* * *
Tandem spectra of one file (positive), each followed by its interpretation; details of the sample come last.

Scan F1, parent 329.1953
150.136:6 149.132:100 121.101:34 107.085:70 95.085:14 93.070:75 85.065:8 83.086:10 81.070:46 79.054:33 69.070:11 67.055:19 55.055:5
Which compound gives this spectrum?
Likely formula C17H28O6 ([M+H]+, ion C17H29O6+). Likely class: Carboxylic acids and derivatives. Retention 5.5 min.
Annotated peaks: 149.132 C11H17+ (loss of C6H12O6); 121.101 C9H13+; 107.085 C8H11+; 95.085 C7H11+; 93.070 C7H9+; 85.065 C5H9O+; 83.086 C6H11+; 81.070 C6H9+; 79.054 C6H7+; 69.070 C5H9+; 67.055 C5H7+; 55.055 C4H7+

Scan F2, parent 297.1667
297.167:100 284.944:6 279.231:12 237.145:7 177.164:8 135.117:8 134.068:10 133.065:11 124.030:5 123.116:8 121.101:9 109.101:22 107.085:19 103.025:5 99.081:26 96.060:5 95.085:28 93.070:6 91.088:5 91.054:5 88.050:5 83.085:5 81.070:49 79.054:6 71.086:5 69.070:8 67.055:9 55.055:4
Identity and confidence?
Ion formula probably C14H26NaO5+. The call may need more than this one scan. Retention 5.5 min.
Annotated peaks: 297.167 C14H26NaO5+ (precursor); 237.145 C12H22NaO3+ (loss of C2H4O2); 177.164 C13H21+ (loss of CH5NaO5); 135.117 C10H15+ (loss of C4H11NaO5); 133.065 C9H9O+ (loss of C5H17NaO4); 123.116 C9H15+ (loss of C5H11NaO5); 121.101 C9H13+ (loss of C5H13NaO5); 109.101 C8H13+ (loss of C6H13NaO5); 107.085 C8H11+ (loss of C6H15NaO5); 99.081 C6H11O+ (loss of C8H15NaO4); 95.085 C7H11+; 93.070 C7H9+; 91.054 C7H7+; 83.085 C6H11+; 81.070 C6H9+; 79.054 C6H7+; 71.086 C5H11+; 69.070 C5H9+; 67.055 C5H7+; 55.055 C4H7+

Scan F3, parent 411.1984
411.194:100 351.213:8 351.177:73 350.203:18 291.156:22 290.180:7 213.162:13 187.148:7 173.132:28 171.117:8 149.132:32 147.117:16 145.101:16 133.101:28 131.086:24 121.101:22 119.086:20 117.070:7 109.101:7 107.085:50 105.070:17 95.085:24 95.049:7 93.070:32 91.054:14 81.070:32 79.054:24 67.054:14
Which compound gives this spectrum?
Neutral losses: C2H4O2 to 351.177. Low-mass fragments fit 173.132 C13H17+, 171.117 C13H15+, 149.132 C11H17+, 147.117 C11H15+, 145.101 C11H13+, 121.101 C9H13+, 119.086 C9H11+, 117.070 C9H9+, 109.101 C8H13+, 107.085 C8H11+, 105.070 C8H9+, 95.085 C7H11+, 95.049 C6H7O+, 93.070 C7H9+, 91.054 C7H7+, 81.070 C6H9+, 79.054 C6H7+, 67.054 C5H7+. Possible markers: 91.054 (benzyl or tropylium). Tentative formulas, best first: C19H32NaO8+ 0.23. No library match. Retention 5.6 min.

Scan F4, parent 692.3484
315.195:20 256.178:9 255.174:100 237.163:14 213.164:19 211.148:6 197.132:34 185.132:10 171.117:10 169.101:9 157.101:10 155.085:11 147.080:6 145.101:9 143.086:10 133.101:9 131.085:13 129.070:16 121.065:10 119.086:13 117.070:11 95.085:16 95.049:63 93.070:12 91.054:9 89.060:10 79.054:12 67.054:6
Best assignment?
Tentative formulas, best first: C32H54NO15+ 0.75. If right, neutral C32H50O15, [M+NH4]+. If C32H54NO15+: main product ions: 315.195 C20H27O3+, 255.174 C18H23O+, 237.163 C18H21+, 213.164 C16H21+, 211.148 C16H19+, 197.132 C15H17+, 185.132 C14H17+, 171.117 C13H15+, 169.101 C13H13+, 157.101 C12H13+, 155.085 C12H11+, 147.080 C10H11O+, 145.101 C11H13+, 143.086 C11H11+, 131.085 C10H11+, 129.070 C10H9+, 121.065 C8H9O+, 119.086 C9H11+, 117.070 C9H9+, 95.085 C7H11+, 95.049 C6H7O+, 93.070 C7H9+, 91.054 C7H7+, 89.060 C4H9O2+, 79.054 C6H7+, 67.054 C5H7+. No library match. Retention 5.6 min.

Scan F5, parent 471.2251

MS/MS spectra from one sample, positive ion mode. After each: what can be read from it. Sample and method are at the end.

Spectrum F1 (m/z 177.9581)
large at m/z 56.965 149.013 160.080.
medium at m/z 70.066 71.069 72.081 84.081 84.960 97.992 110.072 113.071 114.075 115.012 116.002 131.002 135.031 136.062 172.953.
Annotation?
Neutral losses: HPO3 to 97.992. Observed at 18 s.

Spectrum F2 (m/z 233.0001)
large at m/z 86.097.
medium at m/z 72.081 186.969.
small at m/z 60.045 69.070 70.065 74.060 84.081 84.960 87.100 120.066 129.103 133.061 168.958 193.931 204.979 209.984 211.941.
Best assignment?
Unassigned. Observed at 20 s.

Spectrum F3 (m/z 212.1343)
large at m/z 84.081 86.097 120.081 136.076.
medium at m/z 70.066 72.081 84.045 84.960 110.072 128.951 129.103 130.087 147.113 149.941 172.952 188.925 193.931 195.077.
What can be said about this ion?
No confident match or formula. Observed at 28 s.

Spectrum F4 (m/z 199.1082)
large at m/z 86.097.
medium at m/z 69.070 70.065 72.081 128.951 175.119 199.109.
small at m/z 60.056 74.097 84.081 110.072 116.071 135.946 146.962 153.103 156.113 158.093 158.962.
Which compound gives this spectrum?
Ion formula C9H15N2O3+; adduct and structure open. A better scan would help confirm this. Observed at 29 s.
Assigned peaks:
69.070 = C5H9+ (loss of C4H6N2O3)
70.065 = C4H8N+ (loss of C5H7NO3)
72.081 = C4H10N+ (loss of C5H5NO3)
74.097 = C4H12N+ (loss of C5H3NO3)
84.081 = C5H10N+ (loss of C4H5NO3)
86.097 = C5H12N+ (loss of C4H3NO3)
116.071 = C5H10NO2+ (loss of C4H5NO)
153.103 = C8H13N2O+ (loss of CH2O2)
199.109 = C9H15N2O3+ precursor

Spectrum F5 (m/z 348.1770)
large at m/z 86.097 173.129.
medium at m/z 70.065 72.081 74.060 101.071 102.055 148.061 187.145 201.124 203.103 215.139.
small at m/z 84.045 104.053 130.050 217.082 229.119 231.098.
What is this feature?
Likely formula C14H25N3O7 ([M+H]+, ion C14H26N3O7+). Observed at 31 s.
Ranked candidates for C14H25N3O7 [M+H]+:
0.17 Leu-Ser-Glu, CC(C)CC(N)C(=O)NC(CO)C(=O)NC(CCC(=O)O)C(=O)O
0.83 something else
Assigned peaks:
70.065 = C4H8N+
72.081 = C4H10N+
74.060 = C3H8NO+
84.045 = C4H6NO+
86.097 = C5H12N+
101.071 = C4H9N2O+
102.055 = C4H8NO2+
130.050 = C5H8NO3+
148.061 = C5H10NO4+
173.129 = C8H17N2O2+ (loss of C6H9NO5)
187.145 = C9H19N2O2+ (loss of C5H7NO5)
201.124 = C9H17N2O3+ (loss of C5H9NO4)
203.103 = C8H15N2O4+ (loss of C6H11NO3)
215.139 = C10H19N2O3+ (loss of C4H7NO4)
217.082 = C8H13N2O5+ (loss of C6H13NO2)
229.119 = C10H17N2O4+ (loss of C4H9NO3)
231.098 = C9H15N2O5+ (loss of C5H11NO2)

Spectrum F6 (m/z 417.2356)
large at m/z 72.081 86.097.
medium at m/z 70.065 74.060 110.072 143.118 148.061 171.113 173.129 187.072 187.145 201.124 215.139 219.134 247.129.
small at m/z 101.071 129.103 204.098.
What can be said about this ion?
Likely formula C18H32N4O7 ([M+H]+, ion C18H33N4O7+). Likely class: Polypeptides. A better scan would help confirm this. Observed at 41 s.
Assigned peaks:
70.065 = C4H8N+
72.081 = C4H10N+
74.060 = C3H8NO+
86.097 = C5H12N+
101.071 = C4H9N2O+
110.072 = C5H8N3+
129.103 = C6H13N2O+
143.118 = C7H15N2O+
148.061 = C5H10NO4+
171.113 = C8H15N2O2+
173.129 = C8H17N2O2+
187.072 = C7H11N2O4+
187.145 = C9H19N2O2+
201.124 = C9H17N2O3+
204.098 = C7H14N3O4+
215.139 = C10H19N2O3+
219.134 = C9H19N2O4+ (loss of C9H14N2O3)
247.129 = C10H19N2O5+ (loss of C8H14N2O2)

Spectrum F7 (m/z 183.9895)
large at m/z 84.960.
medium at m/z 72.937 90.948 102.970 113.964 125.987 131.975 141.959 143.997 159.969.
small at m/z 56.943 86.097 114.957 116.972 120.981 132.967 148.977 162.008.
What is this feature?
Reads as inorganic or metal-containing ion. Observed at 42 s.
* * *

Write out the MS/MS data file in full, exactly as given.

Tandem spectra of one file (positive), each followed by its interpretation; details of the sample come last.

Scan F1, parent 329.1953
150.136:6 149.132:100 121.101:34 107.085:70 95.085:14 93.070:75 85.065:8 83.086:10 81.070:46 79.054:33 69.070:11 67.055:19 55.055:5
Which compound gives this spectrum?
Likely formula C17H28O6 ([M+H]+, ion C17H29O6+). Likely class: Carboxylic acids and derivatives. Retention 5.5 min.
Annotated peaks: 149.132 C11H17+ (loss of C6H12O6); 121.101 C9H13+; 107.085 C8H11+; 95.085 C7H11+; 93.070 C7H9+; 85.065 C5H9O+; 83.086 C6H11+; 81.070 C6H9+; 79.054 C6H7+; 69.070 C5H9+; 67.055 C5H7+; 55.055 C4H7+

Scan F2, parent 297.1667
297.167:100 284.944:6 279.231:12 237.145:7 177.164:8 135.117:8 134.068:10 133.065:11 124.030:5 123.116:8 121.101:9 109.101:22 107.085:19 103.025:5 99.081:26 96.060:5 95.085:28 93.070:6 91.088:5 91.054:5 88.050:5 83.085:5 81.070:49 79.054:6 71.086:5 69.070:8 67.055:9 55.055:4
Identity and confidence?
Ion formula probably C14H26NaO5+. The call may need more than this one scan. Retention 5.5 min.
Annotated peaks: 297.167 C14H26NaO5+ (precursor); 237.145 C12H22NaO3+ (loss of C2H4O2); 177.164 C13H21+ (loss of CH5NaO5); 135.117 C10H15+ (loss of C4H11NaO5); 133.065 C9H9O+ (loss of C5H17NaO4); 123.116 C9H15+ (loss of C5H11NaO5); 121.101 C9H13+ (loss of C5H13NaO5); 109.101 C8H13+ (loss of C6H13NaO5); 107.085 C8H11+ (loss of C6H15NaO5); 99.081 C6H11O+ (loss of C8H15NaO4); 95.085 C7H11+; 93.070 C7H9+; 91.054 C7H7+; 83.085 C6H11+; 81.070 C6H9+; 79.054 C6H7+; 71.086 C5H11+; 69.070 C5H9+; 67.055 C5H7+; 55.055 C4H7+

Scan F3, parent 411.1984
411.194:100 351.213:8 351.177:73 350.203:18 291.156:22 290.180:7 213.162:13 187.148:7 173.132:28 171.117:8 149.132:32 147.117:16 145.101:16 133.101:28 131.086:24 121.101:22 119.086:20 117.070:7 109.101:7 107.085:50 105.070:17 95.085:24 95.049:7 93.070:32 91.054:14 81.070:32 79.054:24 67.054:14
Which compound gives this spectrum?
Neutral losses: C2H4O2 to 351.177. Low-mass fragments fit 173.132 C13H17+, 171.117 C13H15+, 149.132 C11H17+, 147.117 C11H15+, 145.101 C11H13+, 121.101 C9H13+, 119.086 C9H11+, 117.070 C9H9+, 109.101 C8H13+, 107.085 C8H11+, 105.070 C8H9+, 95.085 C7H11+, 95.049 C6H7O+, 93.070 C7H9+, 91.054 C7H7+, 81.070 C6H9+, 79.054 C6H7+, 67.054 C5H7+. Possible markers: 91.054 (benzyl or tropylium). Tentative formulas, best first: C19H32NaO8+ 0.23. No library match. Retention 5.6 min.

Scan F4, parent 692.3484
315.195:20 256.178:9 255.174:100 237.163:14 213.164:19 211.148:6 197.132:34 185.132:10 171.117:10 169.101:9 157.101:10 155.085:11 147.080:6 145.101:9 143.086:10 133.101:9 131.085:13 129.070:16 121.065:10 119.086:13 117.070:11 95.085:16 95.049:63 93.070:12 91.054:9 89.060:10 79.054:12 67.054:6
Best assignment?
Tentative formulas, best first: C32H54NO15+ 0.75. If right, neutral C32H50O15, [M+NH4]+. If C32H54NO15+: main product ions: 315.195 C20H27O3+, 255.174 C18H23O+, 237.163 C18H21+, 213.164 C16H21+, 211.148 C16H19+, 197.132 C15H17+, 185.132 C14H17+, 171.117 C13H15+, 169.101 C13H13+, 157.101 C12H13+, 155.085 C12H11+, 147.080 C10H11O+, 145.101 C11H13+, 143.086 C11H11+, 131.085 C10H11+, 129.070 C10H9+, 121.065 C8H9O+, 119.086 C9H11+, 117.070 C9H9+, 95.085 C7H11+, 95.049 C6H7O+, 93.070 C7H9+, 91.054 C7H7+, 89.060 C4H9O2+, 79.054 C6H7+, 67.054 C5H7+. No library match. Retention 5.6 min.

Scan F5, parent 471.2251

MS/MS spectra from one sample, positive ion mode. After each: what can be read from it. Sample and method are at the end.

Spectrum F1 (m/z 177.9581)
large at m/z 56.965 149.013 160.080.
medium at m/z 70.066 71.069 72.081 84.081 84.960 97.992 110.072 113.071 114.075 115.012 116.002 131.002 135.031 136.062 172.953.
Annotation?
Neutral losses: HPO3 to 97.992. Observed at 18 s.

Spectrum F2 (m/z 233.0001)
large at m/z 86.097.
medium at m/z 72.081 186.969.
small at m/z 60.045 69.070 70.065 74.060 84.081 84.960 87.100 120.066 129.103 133.061 168.958 193.931 204.979 209.984 211.941.
Best assignment?
Unassigned. Observed at 20 s.

Spectrum F3 (m/z 212.1343)
large at m/z 84.081 86.097 120.081 136.076.
medium at m/z 70.066 72.081 84.045 84.960 110.072 128.951 129.103 130.087 147.113 149.941 172.952 188.925 193.931 195.077.
What can be said about this ion?
No confident match or formula. Observed at 28 s.

Spectrum F4 (m/z 199.1082)
large at m/z 86.097.
medium at m/z 69.070 70.065 72.081 128.951 175.119 199.109.
small at m/z 60.056 74.097 84.081 110.072 116.071 135.946 146.962 153.103 156.113 158.093 158.962.
Which compound gives this spectrum?
Ion formula C9H15N2O3+; adduct and structure open. A better scan would help confirm this. Observed at 29 s.
Assigned peaks:
69.070 = C5H9+ (loss of C4H6N2O3)
70.065 = C4H8N+ (loss of C5H7NO3)
72.081 = C4H10N+ (loss of C5H5NO3)
74.097 = C4H12N+ (loss of C5H3NO3)
84.081 = C5H10N+ (loss of C4H5NO3)
86.097 = C5H12N+ (loss of C4H3NO3)
116.071 = C5H10NO2+ (loss of C4H5NO)
153.103 = C8H13N2O+ (loss of CH2O2)
199.109 = C9H15N2O3+ precursor

Spectrum F5 (m/z 348.1770)
large at m/z 86.097 173.129.
medium at m/z 70.065 72.081 74.060 101.071 102.055 148.061 187.145 201.124 203.103 215.139.
small at m/z 84.045 104.053 130.050 217.082 229.119 231.098.
What is this feature?
Likely formula C14H25N3O7 ([M+H]+, ion C14H26N3O7+). Observed at 31 s.
Ranked candidates for C14H25N3O7 [M+H]+:
0.17 Leu-Ser-Glu, CC(C)CC(N)C(=O)NC(CO)C(=O)NC(CCC(=O)O)C(=O)O
0.83 something else
Assigned peaks:
70.065 = C4H8N+
72.081 = C4H10N+
74.060 = C3H8NO+
84.045 = C4H6NO+
86.097 = C5H12N+
101.071 = C4H9N2O+
102.055 = C4H8NO2+
130.050 = C5H8NO3+
148.061 = C5H10NO4+
173.129 = C8H17N2O2+ (loss of C6H9NO5)
187.145 = C9H19N2O2+ (loss of C5H7NO5)
201.124 = C9H17N2O3+ (loss of C5H9NO4)
203.103 = C8H15N2O4+ (loss of C6H11NO3)
215.139 = C10H19N2O3+ (loss of C4H7NO4)
217.082 = C8H13N2O5+ (loss of C6H13NO2)
229.119 = C10H17N2O4+ (loss of C4H9NO3)
231.098 = C9H15N2O5+ (loss of C5H11NO2)

Spectrum F6 (m/z 417.2356)
large at m/z 72.081 86.097.
medium at m/z 70.065 74.060 110.072 143.118 148.061 171.113 173.129 187.072 187.145 201.124 215.139 219.134 247.129.
small at m/z 101.071 129.103 204.098.
What can be said about this ion?
Likely formula C18H32N4O7 ([M+H]+, ion C18H33N4O7+). Likely class: Polypeptides. A better scan would help confirm this. Observed at 41 s.
Assigned peaks:
70.065 = C4H8N+
72.081 = C4H10N+
74.060 = C3H8NO+
86.097 = C5H12N+
101.071 = C4H9N2O+
110.072 = C5H8N3+
129.103 = C6H13N2O+
143.118 = C7H15N2O+
148.061 = C5H10NO4+
171.113 = C8H15N2O2+
173.129 = C8H17N2O2+
187.072 = C7H11N2O4+
187.145 = C9H19N2O2+
201.124 = C9H17N2O3+
204.098 = C7H14N3O4+
215.139 = C10H19N2O3+
219.134 = C9H19N2O4+ (loss of C9H14N2O3)
247.129 = C10H19N2O5+ (loss of C8H14N2O2)

Spectrum F7 (m/z 183.9895)
large at m/z 84.960.
medium at m/z 72.937 90.948 102.970 113.964 125.987 131.975 141.959 143.997 159.969.
small at m/z 56.943 86.097 114.957 116.972 120.981 132.967 148.977 162.008.
What is this feature?
Reads as inorganic or metal-containing ion. Observed at 42 s.